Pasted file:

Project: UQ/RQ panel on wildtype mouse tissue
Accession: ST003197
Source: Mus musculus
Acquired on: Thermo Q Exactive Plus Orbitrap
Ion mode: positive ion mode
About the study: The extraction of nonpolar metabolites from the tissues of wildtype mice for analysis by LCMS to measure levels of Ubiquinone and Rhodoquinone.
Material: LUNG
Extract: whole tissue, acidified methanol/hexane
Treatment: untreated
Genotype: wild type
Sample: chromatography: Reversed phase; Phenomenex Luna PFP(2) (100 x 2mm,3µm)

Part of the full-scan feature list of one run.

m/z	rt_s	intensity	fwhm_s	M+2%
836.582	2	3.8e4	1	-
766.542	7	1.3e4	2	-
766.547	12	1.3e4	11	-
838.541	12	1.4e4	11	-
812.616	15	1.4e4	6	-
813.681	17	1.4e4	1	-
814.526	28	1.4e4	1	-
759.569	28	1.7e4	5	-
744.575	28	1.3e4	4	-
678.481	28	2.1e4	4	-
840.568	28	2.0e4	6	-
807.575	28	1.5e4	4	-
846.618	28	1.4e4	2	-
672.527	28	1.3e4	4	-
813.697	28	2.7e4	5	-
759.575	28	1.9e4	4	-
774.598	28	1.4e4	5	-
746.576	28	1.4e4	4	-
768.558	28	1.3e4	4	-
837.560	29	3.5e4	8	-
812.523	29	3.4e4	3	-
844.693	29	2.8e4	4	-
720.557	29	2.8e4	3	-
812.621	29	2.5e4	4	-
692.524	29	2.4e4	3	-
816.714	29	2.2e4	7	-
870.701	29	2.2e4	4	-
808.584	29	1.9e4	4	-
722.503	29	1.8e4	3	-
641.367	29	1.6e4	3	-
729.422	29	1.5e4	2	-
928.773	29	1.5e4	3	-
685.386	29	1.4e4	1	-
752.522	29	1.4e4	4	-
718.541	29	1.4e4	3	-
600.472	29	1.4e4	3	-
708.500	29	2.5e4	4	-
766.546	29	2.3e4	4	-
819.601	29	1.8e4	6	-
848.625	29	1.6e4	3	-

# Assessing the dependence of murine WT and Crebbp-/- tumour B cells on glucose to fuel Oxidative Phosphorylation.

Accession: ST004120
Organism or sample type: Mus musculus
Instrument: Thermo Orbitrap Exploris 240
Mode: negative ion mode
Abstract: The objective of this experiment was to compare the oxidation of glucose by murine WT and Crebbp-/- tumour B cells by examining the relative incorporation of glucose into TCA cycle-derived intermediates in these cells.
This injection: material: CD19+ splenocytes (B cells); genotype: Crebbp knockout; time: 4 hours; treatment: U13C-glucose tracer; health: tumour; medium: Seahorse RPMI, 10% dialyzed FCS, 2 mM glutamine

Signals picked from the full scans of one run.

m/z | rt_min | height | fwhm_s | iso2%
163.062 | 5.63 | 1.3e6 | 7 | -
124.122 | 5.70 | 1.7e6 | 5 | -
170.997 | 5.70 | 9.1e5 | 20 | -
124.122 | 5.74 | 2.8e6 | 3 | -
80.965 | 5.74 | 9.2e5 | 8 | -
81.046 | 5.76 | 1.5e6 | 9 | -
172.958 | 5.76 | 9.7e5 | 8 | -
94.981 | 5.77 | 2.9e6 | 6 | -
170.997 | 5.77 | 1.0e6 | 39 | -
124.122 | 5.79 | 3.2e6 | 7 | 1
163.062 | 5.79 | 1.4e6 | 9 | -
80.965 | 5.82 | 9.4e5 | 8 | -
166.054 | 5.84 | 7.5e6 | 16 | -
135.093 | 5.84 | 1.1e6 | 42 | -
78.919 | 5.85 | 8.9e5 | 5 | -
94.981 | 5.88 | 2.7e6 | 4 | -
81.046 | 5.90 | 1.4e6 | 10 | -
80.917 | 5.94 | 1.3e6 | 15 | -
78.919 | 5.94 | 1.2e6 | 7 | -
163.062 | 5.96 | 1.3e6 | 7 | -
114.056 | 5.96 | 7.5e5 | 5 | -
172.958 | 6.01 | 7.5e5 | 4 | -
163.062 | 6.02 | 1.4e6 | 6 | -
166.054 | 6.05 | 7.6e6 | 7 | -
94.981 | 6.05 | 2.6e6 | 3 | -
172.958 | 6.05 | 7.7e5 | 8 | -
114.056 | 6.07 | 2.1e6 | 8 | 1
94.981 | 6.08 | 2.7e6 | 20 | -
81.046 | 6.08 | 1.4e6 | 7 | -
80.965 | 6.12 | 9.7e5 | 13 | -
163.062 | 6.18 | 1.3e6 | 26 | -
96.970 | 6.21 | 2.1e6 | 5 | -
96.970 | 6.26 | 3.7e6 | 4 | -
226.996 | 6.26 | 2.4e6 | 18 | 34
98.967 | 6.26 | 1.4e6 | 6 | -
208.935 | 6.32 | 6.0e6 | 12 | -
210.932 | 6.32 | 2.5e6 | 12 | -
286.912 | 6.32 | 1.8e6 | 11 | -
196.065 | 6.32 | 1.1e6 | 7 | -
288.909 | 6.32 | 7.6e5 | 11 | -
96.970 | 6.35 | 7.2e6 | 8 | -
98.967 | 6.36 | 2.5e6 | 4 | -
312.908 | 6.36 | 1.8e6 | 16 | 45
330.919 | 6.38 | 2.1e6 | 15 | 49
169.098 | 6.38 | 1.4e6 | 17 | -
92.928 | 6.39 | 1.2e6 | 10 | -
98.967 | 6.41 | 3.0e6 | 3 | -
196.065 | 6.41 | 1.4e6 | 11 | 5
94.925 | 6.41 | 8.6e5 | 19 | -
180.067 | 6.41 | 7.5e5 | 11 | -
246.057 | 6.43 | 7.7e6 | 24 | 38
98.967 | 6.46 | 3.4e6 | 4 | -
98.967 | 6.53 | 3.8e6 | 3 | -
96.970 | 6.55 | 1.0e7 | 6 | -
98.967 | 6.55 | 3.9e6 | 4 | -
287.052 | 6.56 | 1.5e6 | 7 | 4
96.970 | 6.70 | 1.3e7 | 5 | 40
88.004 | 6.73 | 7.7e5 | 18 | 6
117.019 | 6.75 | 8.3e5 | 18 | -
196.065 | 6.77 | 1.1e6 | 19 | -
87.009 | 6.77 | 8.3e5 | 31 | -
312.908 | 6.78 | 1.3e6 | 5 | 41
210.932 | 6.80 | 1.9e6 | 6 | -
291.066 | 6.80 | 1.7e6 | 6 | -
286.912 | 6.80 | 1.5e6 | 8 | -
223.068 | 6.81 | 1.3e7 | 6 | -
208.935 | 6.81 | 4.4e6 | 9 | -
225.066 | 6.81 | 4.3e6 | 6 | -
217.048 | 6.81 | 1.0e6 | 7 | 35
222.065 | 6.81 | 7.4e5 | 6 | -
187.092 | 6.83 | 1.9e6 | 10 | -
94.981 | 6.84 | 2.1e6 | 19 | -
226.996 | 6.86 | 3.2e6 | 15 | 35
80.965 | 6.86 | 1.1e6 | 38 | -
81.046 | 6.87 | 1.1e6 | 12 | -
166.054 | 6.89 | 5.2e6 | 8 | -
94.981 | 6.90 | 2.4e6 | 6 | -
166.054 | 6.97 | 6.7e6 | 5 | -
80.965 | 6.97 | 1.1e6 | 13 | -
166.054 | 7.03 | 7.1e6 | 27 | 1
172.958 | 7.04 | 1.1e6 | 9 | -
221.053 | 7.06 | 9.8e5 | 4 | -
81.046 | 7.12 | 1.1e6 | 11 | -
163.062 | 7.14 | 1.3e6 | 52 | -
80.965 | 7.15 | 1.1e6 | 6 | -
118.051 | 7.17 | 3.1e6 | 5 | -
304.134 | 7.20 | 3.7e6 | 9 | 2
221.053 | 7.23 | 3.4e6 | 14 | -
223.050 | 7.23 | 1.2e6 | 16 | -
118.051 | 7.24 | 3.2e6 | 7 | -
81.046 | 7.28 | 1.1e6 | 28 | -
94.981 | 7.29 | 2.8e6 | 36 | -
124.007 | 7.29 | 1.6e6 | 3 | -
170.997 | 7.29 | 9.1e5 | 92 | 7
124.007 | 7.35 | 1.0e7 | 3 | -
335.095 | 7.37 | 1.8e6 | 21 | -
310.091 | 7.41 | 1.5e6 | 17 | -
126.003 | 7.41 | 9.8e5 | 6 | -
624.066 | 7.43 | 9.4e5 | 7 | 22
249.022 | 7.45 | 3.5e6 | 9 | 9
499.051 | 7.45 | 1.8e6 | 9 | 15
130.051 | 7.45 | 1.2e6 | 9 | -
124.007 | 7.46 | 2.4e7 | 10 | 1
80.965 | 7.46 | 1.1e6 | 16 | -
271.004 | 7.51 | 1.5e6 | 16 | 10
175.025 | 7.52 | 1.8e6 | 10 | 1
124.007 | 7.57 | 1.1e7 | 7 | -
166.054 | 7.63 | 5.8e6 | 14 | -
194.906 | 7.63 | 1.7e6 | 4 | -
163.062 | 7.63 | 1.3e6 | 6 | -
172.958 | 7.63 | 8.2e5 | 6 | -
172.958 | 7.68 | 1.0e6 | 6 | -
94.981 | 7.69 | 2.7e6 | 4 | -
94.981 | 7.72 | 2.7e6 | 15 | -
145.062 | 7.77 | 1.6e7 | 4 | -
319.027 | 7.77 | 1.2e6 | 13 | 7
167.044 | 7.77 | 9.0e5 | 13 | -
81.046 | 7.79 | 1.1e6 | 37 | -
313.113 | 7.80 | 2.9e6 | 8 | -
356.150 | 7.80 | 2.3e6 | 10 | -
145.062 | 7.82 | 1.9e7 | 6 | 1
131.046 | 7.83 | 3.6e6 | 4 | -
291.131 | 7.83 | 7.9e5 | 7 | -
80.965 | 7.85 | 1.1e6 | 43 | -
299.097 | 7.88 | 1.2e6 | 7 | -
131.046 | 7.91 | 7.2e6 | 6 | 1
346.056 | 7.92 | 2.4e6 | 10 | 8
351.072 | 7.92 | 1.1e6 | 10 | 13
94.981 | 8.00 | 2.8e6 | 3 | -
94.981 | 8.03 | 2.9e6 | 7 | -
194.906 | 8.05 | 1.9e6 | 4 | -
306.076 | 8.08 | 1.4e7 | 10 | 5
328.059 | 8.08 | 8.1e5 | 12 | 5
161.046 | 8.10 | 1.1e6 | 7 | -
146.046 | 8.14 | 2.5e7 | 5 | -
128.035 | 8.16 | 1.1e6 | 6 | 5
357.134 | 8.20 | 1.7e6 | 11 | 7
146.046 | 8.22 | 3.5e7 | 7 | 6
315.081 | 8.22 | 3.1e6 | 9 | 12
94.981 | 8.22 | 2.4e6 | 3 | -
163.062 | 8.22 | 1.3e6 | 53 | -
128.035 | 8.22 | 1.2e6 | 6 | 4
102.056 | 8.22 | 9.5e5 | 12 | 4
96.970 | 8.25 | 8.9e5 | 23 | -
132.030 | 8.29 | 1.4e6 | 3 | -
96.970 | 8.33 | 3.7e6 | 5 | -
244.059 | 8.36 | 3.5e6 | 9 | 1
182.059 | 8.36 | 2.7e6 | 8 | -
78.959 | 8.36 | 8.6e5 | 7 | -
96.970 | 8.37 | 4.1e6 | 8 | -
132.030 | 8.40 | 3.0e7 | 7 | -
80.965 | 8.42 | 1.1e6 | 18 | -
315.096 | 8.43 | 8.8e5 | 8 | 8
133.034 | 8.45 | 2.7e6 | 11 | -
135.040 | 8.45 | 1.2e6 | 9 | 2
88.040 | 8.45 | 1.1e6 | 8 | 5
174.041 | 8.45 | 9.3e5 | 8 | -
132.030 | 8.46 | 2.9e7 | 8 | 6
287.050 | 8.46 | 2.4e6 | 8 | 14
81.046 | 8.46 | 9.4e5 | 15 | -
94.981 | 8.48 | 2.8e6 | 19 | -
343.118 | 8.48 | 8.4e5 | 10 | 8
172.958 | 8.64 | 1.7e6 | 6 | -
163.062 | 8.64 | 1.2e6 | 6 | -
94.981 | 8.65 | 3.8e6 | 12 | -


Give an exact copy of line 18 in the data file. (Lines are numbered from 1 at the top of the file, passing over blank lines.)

812.616	15	1.4e4	6	-